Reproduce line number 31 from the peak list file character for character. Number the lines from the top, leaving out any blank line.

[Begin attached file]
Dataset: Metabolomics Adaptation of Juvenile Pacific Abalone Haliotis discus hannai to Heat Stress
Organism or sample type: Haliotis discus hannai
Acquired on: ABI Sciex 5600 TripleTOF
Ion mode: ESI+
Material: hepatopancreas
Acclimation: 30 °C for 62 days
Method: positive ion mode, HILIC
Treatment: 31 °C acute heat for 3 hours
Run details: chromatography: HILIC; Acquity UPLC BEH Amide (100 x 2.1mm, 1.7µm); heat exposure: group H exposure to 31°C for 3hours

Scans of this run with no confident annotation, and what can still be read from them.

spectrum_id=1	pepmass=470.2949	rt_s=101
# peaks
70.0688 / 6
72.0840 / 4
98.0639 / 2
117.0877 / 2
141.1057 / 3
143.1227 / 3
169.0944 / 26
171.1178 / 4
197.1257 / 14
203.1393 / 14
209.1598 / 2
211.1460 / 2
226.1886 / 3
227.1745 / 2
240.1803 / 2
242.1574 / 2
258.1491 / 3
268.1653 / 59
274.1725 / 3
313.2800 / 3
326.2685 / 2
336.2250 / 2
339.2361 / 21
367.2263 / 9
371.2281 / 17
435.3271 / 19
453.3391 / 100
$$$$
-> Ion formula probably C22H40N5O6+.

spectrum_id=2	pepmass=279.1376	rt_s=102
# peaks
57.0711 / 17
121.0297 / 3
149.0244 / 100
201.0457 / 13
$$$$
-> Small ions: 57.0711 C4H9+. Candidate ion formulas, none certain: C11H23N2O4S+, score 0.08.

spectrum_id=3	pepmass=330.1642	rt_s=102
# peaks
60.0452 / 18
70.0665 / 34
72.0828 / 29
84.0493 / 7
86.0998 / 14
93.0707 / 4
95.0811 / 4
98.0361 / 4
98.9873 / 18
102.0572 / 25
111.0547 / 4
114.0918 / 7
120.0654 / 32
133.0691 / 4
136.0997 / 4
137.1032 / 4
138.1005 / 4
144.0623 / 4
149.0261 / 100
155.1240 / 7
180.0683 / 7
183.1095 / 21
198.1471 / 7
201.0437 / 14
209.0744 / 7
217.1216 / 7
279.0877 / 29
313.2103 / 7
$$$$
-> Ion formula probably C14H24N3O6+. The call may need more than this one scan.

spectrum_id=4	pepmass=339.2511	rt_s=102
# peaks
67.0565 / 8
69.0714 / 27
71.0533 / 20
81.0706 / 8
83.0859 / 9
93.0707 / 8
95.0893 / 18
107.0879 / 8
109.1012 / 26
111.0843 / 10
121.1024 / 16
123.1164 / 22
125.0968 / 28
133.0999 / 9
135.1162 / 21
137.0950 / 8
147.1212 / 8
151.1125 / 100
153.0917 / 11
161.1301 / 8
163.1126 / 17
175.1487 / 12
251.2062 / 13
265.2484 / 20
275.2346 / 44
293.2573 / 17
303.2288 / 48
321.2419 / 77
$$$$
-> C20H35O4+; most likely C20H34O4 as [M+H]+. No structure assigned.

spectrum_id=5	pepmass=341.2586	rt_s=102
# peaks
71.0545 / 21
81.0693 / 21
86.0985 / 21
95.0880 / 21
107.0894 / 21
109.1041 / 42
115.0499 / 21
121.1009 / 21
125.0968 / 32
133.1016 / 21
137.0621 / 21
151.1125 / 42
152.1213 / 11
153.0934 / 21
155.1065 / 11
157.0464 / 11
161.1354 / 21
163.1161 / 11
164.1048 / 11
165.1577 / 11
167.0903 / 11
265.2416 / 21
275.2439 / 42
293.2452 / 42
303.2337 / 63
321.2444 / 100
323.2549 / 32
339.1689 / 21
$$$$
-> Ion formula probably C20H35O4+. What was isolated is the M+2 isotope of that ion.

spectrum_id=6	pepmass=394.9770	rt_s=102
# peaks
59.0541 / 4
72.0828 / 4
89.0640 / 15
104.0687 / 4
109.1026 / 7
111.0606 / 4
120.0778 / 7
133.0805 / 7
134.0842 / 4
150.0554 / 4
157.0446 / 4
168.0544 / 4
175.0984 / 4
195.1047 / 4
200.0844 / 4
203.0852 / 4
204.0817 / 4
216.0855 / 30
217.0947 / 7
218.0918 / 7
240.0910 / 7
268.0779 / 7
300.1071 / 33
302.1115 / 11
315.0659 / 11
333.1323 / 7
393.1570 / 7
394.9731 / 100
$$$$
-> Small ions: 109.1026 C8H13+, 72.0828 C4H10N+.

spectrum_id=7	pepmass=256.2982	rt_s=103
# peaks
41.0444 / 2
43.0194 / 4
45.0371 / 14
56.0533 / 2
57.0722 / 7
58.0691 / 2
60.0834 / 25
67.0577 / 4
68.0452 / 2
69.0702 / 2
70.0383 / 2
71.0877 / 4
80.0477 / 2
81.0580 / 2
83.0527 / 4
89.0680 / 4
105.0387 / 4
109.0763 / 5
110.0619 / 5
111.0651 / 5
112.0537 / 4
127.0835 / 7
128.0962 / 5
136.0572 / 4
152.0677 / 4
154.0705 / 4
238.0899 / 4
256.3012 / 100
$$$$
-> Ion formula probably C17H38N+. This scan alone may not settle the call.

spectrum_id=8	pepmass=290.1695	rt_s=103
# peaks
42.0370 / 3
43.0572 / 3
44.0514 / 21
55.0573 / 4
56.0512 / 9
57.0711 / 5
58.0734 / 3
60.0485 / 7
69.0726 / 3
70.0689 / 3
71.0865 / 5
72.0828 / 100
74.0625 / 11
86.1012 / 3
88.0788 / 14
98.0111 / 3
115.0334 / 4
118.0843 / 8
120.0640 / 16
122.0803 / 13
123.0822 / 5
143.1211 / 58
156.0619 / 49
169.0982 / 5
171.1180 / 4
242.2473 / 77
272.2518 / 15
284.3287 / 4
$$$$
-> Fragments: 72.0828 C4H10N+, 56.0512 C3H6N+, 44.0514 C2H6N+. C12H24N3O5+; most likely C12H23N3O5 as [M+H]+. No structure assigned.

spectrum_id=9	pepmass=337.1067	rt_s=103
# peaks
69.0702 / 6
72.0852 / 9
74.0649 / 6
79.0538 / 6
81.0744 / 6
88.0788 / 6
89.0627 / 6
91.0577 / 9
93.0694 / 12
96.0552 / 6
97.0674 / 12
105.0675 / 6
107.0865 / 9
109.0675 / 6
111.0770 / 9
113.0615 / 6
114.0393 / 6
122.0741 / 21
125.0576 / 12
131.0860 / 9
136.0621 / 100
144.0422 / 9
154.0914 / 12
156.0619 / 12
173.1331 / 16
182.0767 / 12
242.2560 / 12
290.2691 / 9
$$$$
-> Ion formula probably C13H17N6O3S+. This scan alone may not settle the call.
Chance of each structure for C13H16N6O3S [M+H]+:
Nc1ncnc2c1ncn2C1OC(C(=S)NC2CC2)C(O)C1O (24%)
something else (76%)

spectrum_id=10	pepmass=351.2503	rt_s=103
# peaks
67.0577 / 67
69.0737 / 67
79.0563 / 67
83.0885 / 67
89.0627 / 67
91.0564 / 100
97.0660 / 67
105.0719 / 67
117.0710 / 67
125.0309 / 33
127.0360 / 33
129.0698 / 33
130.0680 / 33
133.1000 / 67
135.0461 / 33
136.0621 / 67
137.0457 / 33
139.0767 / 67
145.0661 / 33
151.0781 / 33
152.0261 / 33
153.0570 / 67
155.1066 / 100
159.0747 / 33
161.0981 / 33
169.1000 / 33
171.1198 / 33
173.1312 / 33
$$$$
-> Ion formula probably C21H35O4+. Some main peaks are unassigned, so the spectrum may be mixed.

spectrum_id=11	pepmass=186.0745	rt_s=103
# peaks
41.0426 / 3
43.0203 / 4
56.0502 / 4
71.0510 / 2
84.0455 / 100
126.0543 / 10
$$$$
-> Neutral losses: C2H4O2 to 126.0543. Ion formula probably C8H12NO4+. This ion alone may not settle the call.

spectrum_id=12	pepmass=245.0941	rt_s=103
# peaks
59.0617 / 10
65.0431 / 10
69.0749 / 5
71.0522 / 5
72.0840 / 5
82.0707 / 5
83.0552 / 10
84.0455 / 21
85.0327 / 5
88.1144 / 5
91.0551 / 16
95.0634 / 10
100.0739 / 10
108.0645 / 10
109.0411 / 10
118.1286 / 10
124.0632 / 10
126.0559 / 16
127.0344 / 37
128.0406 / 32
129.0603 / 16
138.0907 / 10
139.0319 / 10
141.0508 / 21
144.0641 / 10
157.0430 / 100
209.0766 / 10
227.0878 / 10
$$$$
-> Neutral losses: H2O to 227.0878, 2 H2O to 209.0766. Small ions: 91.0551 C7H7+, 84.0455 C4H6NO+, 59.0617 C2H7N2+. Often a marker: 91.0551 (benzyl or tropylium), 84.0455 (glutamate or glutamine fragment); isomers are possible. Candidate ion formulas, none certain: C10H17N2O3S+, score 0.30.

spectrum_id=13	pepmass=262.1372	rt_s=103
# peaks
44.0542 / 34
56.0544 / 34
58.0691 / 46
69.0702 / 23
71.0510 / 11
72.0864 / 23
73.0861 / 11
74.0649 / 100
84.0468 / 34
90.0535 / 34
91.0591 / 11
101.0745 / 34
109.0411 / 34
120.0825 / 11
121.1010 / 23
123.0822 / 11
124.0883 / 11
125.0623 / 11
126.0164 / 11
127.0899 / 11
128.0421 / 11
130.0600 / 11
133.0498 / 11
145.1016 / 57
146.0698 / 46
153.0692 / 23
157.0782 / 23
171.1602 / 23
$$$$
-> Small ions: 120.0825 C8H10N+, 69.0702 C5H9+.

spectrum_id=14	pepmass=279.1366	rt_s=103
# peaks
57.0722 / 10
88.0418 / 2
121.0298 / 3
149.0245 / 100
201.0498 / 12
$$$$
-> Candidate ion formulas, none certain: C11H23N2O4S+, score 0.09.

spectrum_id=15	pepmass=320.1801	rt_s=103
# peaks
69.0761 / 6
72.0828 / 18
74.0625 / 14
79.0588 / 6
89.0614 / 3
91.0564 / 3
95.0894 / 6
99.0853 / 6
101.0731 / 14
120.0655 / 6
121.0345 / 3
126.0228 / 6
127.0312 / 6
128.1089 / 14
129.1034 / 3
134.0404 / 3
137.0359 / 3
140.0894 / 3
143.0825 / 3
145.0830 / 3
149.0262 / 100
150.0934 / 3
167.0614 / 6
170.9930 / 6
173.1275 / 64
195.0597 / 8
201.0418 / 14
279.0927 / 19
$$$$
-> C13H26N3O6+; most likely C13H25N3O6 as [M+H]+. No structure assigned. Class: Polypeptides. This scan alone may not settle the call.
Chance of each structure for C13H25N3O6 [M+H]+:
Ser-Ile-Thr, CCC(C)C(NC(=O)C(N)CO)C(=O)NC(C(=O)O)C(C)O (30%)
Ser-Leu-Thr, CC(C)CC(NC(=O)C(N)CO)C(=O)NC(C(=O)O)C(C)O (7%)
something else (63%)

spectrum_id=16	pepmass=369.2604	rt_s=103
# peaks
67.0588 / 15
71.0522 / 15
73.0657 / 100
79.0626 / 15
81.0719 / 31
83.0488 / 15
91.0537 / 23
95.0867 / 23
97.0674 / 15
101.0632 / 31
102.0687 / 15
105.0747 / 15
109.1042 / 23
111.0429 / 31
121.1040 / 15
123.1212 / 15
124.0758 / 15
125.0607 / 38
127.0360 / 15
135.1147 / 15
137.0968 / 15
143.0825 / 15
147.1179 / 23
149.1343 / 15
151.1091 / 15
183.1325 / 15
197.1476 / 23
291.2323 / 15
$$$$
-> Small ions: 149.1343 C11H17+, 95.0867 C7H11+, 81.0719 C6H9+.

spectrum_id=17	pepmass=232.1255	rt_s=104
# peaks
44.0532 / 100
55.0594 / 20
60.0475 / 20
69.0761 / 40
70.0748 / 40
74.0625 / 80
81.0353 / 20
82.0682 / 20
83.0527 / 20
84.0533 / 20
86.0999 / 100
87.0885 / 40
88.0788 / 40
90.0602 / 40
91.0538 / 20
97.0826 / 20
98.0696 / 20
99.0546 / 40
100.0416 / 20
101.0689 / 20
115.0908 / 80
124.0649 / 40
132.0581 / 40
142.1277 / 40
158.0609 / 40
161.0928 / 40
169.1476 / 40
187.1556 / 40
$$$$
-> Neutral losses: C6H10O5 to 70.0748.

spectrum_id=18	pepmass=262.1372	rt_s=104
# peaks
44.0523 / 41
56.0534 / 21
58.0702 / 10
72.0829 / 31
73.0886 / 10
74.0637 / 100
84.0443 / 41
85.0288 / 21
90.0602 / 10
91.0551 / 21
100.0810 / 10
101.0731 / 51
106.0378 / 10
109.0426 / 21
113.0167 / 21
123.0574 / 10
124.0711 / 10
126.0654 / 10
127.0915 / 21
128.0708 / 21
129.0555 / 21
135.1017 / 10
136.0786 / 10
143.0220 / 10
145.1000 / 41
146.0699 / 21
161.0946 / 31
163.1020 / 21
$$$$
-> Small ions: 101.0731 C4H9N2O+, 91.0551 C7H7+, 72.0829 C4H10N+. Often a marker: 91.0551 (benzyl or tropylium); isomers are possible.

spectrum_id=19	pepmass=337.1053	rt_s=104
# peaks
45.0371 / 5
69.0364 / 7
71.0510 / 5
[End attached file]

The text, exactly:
274.1725 / 3